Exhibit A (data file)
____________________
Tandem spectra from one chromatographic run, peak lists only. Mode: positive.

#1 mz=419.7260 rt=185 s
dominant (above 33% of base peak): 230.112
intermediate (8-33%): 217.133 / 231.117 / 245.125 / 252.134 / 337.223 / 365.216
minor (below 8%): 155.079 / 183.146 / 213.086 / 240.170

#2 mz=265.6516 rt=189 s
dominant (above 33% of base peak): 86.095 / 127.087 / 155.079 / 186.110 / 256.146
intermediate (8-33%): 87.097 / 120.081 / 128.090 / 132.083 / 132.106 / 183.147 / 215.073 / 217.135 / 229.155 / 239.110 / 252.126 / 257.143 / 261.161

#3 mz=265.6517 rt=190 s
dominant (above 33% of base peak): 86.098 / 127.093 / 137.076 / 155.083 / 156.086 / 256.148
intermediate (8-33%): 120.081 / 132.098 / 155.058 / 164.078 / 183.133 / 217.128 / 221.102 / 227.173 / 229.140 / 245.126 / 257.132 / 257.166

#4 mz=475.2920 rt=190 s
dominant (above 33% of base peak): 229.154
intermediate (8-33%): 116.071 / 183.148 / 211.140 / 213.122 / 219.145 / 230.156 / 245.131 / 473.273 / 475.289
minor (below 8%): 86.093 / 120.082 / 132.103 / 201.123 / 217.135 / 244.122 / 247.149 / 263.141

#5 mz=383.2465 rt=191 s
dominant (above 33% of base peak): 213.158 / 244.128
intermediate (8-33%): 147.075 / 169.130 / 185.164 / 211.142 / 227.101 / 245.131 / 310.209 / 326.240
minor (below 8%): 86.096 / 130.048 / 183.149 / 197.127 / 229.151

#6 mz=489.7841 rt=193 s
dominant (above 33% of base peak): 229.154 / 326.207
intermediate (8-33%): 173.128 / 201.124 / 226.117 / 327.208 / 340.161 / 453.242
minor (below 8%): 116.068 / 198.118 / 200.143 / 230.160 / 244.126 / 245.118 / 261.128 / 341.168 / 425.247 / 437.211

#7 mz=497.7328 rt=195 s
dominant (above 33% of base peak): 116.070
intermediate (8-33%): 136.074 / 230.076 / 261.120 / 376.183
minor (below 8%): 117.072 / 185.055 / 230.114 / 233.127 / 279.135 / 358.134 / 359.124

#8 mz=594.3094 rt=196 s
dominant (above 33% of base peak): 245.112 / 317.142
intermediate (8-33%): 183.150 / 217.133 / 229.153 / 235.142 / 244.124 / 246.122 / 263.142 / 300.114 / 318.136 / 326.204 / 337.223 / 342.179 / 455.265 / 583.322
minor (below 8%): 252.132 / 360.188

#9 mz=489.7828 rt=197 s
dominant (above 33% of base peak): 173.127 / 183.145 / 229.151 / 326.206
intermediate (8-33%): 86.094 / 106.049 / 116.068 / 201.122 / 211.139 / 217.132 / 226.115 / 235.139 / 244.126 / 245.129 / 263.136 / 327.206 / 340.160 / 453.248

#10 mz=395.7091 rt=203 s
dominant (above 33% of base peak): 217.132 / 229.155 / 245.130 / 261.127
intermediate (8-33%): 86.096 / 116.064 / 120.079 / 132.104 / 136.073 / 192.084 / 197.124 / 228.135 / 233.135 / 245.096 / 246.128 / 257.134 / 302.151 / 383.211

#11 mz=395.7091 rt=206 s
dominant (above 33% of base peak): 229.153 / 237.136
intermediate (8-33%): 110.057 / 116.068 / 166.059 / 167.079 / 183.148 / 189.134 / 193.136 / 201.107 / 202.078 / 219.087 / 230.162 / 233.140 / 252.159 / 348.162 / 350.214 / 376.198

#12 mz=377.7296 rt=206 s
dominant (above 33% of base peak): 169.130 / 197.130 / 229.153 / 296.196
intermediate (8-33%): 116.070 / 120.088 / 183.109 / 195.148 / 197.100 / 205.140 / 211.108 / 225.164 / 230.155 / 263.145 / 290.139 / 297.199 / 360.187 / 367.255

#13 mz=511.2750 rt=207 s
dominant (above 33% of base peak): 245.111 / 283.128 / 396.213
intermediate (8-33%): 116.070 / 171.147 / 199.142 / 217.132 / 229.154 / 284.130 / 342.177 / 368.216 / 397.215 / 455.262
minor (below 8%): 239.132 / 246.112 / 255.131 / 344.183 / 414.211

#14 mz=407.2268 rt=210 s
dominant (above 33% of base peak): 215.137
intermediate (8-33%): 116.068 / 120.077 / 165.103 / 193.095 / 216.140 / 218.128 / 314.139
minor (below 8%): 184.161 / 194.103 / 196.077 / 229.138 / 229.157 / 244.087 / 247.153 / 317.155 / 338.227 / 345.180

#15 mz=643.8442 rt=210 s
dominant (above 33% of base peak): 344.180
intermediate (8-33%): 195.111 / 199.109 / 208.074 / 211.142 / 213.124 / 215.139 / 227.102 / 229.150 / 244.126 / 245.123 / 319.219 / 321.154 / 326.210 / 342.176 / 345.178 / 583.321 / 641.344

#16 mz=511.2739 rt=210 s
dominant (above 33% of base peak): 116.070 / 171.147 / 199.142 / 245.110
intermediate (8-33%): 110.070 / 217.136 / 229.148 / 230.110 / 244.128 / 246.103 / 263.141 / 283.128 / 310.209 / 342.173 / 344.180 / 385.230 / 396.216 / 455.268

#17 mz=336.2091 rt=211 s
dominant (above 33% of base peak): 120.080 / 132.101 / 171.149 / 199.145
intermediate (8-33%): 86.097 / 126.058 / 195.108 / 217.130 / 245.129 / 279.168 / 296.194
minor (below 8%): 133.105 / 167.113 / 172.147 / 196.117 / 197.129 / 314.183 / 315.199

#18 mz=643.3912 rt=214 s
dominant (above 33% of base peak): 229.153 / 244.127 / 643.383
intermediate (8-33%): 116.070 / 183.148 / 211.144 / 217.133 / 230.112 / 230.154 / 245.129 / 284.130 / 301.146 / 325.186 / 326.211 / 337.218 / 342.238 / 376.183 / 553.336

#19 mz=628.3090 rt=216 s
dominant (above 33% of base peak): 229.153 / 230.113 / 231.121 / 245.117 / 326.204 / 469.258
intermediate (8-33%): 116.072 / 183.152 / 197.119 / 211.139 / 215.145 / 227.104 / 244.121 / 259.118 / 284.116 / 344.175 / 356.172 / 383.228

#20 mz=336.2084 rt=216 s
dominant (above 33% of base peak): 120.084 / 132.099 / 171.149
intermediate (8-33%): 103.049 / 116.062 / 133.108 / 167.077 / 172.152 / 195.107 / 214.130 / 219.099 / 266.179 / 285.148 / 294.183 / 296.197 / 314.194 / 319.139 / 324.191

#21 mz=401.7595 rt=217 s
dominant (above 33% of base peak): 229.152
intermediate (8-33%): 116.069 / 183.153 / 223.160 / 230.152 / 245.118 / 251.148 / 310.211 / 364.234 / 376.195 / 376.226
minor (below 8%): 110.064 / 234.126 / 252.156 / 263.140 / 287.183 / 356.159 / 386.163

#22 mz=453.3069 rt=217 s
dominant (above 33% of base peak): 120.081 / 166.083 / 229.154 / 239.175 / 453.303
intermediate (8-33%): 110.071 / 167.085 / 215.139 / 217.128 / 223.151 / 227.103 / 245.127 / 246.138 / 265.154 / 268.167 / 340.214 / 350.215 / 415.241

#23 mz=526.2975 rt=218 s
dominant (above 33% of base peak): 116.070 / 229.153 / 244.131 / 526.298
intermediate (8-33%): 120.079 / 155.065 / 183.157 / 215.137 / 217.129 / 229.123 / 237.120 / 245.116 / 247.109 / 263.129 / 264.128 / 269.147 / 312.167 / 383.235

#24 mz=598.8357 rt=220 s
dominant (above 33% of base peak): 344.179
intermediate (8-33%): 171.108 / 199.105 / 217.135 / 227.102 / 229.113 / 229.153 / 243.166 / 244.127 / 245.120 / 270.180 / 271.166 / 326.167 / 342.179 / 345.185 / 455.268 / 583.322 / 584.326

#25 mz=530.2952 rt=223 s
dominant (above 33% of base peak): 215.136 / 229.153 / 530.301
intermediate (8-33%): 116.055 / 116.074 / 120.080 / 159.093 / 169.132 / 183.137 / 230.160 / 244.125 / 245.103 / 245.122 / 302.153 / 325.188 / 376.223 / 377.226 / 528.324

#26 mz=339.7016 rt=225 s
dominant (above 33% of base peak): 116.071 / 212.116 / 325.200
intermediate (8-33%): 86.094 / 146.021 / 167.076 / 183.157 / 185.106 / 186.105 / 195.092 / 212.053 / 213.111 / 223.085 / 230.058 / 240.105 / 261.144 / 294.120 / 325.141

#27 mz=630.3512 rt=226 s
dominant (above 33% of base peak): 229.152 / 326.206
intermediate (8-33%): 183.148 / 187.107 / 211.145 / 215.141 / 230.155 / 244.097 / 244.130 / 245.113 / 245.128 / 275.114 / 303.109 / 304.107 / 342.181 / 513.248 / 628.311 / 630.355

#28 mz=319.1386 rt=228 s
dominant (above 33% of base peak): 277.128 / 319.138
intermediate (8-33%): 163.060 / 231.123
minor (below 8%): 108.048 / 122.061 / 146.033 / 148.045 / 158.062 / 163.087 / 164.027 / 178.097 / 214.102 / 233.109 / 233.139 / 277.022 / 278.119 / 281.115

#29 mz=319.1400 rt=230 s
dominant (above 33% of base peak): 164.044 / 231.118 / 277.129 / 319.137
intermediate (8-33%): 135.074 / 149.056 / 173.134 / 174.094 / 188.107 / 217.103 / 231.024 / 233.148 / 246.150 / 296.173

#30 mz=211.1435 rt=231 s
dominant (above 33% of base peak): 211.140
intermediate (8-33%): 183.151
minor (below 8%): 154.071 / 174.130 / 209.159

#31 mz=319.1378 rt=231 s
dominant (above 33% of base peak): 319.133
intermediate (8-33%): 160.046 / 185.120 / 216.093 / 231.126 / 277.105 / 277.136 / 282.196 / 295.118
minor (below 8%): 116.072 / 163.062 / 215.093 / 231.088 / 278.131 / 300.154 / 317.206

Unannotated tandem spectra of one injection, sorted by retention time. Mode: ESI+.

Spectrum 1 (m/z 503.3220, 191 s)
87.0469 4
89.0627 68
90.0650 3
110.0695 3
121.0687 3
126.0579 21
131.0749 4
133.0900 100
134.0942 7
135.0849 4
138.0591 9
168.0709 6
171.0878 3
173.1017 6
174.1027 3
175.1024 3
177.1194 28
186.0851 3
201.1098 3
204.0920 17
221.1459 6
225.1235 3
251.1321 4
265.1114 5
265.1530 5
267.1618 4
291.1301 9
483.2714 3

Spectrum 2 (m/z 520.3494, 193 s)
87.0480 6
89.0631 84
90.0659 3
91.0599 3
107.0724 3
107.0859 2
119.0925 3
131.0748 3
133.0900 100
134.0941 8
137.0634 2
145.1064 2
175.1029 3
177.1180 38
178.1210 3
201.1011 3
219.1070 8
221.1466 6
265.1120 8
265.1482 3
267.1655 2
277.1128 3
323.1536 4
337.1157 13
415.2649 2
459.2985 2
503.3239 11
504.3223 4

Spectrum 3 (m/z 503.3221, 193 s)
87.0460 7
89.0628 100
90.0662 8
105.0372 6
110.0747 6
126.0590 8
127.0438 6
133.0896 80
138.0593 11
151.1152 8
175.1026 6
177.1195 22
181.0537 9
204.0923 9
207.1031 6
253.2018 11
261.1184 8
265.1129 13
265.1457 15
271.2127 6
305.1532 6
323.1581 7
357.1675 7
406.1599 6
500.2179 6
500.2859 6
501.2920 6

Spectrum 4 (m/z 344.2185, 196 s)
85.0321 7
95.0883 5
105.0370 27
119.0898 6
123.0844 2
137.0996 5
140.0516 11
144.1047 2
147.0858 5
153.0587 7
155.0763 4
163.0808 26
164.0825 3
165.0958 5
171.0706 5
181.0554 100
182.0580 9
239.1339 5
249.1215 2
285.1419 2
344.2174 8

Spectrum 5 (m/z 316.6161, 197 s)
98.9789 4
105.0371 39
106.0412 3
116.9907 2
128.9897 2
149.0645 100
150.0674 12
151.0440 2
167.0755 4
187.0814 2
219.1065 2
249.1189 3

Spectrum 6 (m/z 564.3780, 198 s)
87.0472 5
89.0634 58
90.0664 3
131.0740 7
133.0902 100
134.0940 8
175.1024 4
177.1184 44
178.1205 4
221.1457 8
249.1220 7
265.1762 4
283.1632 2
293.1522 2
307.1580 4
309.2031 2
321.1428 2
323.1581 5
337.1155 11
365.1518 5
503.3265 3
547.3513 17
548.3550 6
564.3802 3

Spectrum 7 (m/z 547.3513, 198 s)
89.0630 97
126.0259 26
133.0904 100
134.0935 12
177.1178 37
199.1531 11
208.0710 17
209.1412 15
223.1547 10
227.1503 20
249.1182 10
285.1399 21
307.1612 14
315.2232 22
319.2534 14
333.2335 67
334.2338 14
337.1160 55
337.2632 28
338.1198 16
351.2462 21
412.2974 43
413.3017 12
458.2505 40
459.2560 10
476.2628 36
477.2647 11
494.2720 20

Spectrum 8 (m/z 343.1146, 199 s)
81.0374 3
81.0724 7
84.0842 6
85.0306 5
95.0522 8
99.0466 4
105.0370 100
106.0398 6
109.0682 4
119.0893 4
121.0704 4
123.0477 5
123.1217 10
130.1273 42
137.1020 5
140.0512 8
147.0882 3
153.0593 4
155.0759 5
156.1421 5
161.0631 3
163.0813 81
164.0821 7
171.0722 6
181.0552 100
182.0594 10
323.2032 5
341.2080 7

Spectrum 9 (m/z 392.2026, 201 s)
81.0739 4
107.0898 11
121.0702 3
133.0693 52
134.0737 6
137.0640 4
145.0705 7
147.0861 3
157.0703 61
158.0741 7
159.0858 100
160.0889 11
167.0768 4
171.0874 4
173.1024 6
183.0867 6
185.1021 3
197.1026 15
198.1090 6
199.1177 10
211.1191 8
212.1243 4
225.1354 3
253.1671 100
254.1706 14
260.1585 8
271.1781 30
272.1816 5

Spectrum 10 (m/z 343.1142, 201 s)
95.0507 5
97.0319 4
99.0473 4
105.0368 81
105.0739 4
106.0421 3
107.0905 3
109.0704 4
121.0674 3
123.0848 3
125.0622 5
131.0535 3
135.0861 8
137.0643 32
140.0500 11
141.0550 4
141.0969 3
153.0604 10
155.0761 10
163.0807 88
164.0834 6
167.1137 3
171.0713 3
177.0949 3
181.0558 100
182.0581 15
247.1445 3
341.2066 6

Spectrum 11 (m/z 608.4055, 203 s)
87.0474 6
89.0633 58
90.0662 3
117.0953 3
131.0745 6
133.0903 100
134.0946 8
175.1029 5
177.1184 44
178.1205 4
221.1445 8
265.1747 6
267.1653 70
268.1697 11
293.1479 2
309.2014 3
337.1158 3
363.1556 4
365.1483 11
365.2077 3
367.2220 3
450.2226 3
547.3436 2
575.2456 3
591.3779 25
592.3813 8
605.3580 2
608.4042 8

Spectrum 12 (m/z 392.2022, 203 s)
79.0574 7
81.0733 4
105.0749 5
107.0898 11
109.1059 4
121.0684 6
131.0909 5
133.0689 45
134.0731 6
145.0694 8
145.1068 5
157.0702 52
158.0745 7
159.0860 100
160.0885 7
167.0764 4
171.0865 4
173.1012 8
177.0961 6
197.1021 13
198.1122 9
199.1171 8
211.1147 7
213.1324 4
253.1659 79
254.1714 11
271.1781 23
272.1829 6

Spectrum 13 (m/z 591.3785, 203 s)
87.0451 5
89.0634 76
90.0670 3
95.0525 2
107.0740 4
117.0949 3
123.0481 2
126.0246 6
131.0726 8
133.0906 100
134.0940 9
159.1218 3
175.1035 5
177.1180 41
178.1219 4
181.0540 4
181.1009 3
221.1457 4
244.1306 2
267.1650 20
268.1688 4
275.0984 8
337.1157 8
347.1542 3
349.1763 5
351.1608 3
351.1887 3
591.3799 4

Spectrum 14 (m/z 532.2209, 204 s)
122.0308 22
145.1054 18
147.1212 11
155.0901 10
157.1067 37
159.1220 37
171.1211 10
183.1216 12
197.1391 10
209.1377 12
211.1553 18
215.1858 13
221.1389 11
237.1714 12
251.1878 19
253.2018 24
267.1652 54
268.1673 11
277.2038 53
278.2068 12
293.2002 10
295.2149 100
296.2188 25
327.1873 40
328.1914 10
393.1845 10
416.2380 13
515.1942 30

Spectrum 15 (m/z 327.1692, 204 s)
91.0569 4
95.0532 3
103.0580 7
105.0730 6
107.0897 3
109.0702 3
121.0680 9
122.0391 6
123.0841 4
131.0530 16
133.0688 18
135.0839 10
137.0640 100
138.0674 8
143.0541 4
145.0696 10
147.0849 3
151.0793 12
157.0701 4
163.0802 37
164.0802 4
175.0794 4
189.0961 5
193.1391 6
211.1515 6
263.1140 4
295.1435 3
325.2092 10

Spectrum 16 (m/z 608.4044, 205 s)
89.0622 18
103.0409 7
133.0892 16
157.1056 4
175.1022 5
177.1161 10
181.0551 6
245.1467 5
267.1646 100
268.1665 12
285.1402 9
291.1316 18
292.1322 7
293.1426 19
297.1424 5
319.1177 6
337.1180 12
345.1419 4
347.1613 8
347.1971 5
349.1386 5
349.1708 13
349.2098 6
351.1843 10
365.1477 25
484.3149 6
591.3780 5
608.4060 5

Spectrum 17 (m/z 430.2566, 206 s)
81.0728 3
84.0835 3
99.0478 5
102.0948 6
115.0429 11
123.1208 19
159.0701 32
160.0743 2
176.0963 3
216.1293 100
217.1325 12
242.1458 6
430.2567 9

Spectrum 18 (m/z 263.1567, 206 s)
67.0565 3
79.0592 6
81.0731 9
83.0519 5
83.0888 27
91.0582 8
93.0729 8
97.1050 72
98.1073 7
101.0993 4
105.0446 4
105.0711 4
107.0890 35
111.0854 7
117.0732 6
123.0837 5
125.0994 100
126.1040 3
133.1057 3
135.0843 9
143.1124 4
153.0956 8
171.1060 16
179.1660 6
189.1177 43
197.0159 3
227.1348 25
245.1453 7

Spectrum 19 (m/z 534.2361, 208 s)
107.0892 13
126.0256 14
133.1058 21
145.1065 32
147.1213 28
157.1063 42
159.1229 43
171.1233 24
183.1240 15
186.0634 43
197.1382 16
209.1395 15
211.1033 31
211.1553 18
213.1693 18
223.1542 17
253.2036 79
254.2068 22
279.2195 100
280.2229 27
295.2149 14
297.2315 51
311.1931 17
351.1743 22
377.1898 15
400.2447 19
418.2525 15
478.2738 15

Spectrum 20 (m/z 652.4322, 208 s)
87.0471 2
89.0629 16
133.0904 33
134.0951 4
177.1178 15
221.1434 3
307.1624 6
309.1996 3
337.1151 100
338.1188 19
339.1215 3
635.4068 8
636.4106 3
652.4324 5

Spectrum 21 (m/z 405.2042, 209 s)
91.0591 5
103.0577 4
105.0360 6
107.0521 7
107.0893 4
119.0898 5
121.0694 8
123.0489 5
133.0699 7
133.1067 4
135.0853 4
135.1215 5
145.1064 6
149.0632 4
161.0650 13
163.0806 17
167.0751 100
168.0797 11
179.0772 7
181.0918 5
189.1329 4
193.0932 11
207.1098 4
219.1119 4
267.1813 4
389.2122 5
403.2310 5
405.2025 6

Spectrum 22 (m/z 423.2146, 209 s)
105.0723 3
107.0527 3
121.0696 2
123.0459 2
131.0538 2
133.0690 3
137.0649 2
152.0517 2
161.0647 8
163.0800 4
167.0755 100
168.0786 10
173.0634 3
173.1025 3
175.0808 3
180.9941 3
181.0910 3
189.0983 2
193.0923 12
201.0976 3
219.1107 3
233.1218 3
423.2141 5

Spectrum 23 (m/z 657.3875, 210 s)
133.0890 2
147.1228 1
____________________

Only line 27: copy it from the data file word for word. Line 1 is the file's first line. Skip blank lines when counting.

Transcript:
minor (below 8%): 117.072 / 185.055 / 230.114 / 233.127 / 279.135 / 358.134 / 359.124